A. God is asking His people to sacrifice in order to create a place of gathering that will serve His people for the next several decades.  The Tabernacle will dwell within the center of the community — putting God in the midst of His people — and will be a point of gathering.  The items requested would have made a beautiful gathering — which was very functional as well, it could be folded together and loaded up any time — that would have served the entire community.

I think we’re on the wrong track when we think of God desiring “comfort” as though He wanted a Lay-Z-boy to recline in.  This is not an incarnational presence, like Jesus.  This is the presence of God becoming the literal center of the tribes while they are in the wilderness.  We will see how the instructions for the ark and tabernacle will come into play as we move along, but watch for the importance of the poles and rings when it comes time to move.  There is a very special reason for the rings and poles on the ark.

The cherubs — a name for what we think is a classification of angel, but no one knows for sure — were seen in the OT as symbolic attendants to the throne of God, what we call the mercy seat, the cover to the ark.  And in a throne room, the attendees of a king would have been at his left and right.

Don’t pay much attention to the dimensions, if for no other reason than the NLT uses modern units to help us more clearly understand the dimensions of the items being built.  If you look at the NIV or King James, they give the units in “cubits” rather than feet and inches.  For reference, a cubit equals 1.5 feet, or 1 foot, six inches.  Obviously, there were no “inches” and “feet” as measures in ancient times, and generally there were very few standards of measure.

Q. (28:6): Is there any significance to the thread colors chosen — blue, purple and scarlet?

A. Yes.  These colors were symbolic of royalty and were incredibly expensive.  Like the gold and jewels for the task, God is seeking the best that His people have to offer.  He is requesting them to sacrifice in this instance, as one would do for a human monarch.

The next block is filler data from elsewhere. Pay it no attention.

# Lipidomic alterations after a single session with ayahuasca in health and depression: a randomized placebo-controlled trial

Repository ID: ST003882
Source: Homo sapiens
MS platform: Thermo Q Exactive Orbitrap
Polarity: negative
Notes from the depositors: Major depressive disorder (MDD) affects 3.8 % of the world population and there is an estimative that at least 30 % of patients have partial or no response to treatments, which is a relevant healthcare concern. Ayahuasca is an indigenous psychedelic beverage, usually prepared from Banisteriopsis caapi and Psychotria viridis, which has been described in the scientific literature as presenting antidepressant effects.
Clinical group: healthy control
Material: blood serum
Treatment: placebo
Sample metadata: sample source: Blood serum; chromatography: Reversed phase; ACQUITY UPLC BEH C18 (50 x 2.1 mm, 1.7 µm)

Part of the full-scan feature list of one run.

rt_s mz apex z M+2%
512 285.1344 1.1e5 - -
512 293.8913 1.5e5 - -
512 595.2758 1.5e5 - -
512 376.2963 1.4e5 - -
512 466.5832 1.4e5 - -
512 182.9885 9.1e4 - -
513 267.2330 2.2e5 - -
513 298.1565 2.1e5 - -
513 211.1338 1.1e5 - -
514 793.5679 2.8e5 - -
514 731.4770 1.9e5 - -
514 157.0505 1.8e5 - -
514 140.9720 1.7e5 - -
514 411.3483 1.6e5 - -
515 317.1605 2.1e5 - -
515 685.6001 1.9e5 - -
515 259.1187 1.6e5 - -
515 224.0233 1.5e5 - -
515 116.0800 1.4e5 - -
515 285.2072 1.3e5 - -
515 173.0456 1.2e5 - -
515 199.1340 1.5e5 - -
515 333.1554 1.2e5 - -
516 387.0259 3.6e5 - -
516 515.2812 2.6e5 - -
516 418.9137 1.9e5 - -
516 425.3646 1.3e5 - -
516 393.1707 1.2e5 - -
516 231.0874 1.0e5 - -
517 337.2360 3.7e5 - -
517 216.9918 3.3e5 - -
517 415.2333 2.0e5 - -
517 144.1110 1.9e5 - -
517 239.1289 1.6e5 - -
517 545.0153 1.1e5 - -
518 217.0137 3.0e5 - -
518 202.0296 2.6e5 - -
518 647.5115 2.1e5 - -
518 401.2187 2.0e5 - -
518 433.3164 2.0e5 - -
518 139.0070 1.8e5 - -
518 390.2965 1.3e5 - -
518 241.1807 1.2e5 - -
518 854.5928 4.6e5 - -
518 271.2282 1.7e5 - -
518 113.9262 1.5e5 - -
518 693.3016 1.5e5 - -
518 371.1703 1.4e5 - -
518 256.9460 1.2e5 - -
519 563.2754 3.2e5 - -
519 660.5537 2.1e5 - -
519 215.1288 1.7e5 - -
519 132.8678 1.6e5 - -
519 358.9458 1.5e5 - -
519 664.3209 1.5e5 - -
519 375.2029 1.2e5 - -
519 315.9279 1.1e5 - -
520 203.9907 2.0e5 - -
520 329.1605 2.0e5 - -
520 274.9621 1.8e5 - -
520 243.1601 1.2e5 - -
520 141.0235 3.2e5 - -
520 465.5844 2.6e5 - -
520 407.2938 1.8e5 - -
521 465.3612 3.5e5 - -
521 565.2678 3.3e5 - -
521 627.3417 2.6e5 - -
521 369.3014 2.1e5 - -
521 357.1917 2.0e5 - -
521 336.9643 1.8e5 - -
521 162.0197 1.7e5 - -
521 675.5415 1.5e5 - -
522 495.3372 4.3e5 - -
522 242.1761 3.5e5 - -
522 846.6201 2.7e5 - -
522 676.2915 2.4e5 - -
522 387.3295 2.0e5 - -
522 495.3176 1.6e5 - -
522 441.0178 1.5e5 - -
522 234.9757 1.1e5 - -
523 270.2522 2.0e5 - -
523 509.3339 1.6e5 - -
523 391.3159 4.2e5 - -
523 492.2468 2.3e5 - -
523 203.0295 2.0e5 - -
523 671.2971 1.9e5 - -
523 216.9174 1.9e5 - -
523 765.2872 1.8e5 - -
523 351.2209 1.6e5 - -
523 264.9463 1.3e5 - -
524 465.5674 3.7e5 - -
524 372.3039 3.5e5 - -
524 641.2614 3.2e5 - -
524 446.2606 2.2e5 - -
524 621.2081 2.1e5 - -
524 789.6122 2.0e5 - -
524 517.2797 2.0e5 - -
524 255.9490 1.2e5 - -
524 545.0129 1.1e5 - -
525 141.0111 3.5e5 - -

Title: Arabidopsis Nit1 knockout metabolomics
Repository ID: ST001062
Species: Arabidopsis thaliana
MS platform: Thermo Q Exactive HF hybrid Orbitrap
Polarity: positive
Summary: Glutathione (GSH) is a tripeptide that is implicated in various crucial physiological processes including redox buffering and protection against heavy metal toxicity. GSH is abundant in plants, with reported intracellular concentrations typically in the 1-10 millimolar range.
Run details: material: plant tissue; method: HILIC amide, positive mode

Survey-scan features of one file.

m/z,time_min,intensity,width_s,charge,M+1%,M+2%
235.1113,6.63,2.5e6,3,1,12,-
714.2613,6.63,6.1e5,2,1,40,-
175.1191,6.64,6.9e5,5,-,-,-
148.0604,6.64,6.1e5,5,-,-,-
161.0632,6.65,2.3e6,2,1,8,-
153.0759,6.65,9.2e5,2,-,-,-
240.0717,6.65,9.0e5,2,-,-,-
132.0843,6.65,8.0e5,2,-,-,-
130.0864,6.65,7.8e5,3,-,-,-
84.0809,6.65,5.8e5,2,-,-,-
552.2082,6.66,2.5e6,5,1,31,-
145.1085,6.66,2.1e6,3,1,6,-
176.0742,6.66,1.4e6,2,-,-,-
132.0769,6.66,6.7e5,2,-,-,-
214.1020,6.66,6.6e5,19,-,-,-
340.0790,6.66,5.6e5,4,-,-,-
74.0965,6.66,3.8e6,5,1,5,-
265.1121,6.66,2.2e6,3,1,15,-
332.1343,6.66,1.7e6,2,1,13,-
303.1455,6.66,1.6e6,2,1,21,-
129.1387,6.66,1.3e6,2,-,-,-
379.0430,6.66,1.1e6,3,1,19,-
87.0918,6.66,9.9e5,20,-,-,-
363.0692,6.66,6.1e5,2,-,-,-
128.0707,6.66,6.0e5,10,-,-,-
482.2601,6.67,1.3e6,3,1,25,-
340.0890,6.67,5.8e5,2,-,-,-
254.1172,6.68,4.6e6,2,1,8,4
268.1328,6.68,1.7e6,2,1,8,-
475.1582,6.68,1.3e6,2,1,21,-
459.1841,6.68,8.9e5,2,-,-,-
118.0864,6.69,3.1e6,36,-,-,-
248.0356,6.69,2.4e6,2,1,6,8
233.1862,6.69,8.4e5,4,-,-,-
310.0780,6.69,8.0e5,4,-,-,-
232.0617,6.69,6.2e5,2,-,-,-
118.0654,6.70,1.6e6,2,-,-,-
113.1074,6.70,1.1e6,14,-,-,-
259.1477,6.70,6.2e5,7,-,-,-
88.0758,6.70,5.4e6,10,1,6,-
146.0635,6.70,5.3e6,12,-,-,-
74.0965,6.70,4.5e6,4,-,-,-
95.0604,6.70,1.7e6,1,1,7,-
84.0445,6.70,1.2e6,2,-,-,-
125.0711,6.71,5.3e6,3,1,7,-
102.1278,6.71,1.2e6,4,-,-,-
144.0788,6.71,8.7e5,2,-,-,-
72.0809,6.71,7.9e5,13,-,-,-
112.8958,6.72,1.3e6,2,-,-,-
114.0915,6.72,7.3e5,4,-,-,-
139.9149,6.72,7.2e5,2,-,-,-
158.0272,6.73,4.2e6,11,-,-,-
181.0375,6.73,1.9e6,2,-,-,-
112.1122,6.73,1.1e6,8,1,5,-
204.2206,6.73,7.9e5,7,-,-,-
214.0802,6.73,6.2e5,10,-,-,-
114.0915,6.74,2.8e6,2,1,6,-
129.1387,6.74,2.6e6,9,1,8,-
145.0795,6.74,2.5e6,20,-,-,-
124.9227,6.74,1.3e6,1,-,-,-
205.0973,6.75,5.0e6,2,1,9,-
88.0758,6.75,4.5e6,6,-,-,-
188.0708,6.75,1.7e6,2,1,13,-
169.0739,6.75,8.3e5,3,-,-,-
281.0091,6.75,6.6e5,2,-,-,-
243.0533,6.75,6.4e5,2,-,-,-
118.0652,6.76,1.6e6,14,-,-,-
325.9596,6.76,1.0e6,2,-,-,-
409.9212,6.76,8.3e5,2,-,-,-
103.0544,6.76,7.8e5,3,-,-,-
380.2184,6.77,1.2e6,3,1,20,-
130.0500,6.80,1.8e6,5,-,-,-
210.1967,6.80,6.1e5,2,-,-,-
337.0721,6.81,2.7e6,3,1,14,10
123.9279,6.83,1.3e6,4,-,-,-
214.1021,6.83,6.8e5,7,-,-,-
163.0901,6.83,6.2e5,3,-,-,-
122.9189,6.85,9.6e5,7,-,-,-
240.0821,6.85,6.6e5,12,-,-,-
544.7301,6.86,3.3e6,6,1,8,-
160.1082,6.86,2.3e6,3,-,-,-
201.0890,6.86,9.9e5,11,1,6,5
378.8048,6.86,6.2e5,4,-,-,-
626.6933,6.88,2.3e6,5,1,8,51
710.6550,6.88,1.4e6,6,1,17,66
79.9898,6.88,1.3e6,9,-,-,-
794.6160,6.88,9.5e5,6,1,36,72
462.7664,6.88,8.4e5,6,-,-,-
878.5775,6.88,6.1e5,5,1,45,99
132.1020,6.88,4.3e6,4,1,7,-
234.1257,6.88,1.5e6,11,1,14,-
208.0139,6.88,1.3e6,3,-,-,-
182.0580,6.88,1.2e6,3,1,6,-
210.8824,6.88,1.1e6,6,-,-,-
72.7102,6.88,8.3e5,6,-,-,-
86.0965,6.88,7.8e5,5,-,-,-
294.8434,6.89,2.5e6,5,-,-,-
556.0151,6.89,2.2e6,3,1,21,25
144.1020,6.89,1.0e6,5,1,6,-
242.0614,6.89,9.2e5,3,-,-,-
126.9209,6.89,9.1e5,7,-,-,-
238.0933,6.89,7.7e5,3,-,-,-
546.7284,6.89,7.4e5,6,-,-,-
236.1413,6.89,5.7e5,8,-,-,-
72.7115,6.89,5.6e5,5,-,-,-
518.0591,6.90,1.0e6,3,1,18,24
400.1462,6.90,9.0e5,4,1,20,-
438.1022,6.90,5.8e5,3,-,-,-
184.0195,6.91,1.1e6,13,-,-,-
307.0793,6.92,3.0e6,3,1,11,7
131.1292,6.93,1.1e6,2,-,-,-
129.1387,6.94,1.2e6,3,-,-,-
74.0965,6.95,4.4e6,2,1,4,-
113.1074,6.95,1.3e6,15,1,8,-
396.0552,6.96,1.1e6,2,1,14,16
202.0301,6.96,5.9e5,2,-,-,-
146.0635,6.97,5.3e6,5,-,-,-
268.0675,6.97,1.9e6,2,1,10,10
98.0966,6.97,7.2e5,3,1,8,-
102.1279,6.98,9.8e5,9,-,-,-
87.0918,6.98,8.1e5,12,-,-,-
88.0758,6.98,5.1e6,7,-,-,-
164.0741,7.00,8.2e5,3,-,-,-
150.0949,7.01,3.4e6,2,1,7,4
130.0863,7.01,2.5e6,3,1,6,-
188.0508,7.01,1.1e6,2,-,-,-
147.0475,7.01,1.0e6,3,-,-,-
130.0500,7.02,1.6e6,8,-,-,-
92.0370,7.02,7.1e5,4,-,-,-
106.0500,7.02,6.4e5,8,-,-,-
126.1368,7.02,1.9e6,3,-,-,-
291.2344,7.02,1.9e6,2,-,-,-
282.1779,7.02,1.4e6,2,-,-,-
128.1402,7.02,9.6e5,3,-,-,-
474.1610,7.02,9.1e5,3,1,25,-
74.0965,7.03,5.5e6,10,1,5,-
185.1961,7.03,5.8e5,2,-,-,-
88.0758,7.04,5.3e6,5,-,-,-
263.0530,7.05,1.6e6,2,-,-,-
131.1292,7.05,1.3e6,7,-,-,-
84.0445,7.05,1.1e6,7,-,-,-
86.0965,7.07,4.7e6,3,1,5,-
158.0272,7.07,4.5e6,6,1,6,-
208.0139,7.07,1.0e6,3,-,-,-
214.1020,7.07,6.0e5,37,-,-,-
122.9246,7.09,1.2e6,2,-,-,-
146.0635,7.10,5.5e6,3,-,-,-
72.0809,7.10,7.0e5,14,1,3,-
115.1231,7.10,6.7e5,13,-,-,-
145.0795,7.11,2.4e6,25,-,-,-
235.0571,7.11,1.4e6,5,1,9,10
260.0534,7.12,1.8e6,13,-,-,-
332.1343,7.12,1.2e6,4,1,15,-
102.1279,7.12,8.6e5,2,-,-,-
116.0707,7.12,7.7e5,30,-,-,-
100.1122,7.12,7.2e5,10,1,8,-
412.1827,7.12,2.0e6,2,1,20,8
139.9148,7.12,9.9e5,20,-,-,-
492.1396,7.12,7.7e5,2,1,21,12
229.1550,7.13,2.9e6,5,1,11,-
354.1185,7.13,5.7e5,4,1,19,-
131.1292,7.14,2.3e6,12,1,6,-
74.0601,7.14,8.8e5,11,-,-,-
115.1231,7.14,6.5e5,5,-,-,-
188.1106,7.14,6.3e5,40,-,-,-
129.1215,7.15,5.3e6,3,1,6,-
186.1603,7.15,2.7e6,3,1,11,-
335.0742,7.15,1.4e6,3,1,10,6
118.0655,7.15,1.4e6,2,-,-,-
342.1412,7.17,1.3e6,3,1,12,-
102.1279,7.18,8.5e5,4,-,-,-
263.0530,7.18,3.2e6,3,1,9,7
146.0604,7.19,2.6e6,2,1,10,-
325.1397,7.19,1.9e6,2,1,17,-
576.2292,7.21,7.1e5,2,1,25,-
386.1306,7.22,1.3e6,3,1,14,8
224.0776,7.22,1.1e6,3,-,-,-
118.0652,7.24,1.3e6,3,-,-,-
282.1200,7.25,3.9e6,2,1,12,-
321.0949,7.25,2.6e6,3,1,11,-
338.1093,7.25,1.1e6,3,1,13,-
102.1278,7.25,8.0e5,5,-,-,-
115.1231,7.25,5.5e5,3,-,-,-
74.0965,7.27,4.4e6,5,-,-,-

Q. We see this lavishness that God commands for himself.  No question, he deserves it all.  I just wondered what kind of philosophy the Bible says churches should have when building their places of worship.  Some churches are lavish, others are basically four walls and a roof.  I have had the mindset that if churches spend a lot on their buildings, they are not using their money wisely.  They could be using it for missions.  But, then, are they showing disrespect for God by not having the best possible place of worship?

A. You’ve obviously asked a complicated question, as you can tell by the various ways that churches and individuals have answered it.  Some churches are much more comfortable with “four walls and a roof” (I’m thinking of the of those pre-fab metal roofed churches that you see in rural areas), while others (I’m thinking of an absolutely amazing Catholic Basilica I visited in St. Louis) desire to create real beauty and glorify God through craftsmanship.  I think that both decisions honor God in different ways: we can say, “Lord be glorified by this place” or “Lord be glorified by what we will do within this place” and be perfectly right in both cases.  In this instance, God required the people to sacrifice their best in order to create something that would benefit everyone in the community.  Overall, I would say there is no one “right” way to build a building for God — unless He gives you one as He did here — and we must be discerning to what God desires of us.

Q. I shouldn’t say this, but this reading is a yawner.  Not much action.  But, I do glean several things from it.  1) There are things made for Aaron’s attire that will remind him who he is, a representative to all the people of Israel.  2) God asks for a beautiful place to dwell among the people.  I would love to see it!!!  3) Anything else I’m missing?

A. Seems like you’ve got the general idea.  The instructions given here are just the groundwork: we will still see these things built later in Exodus, and put into action in the next few stories.  So hang in there.

If you (or anyone else) wants to see what this would have looked like, I find that there are various groups on the internet who have built life-size replicas.  Like this one: http://en.wikipedia.org/wiki/File:Stiftshuette_Modell_Timnapark.jpg

For further study: What is the significance of the Ark of the Covenant? https://www.compellingtruth.org/What-Ark-of-the-Covenant.html

Tomorrow’s Reading: Exodus 25-28

Ten Commandments. To confirm the words he had spoken to the people, God gave to Moses tablets of stone on which God Himself had written the ten commandments. credit: Moody Publishers / FreeBibleimages.org.

Day 38 (Feb. 7): Ten Commandments and more, altar rules, treat slaves fairly, personal injury disputes, property laws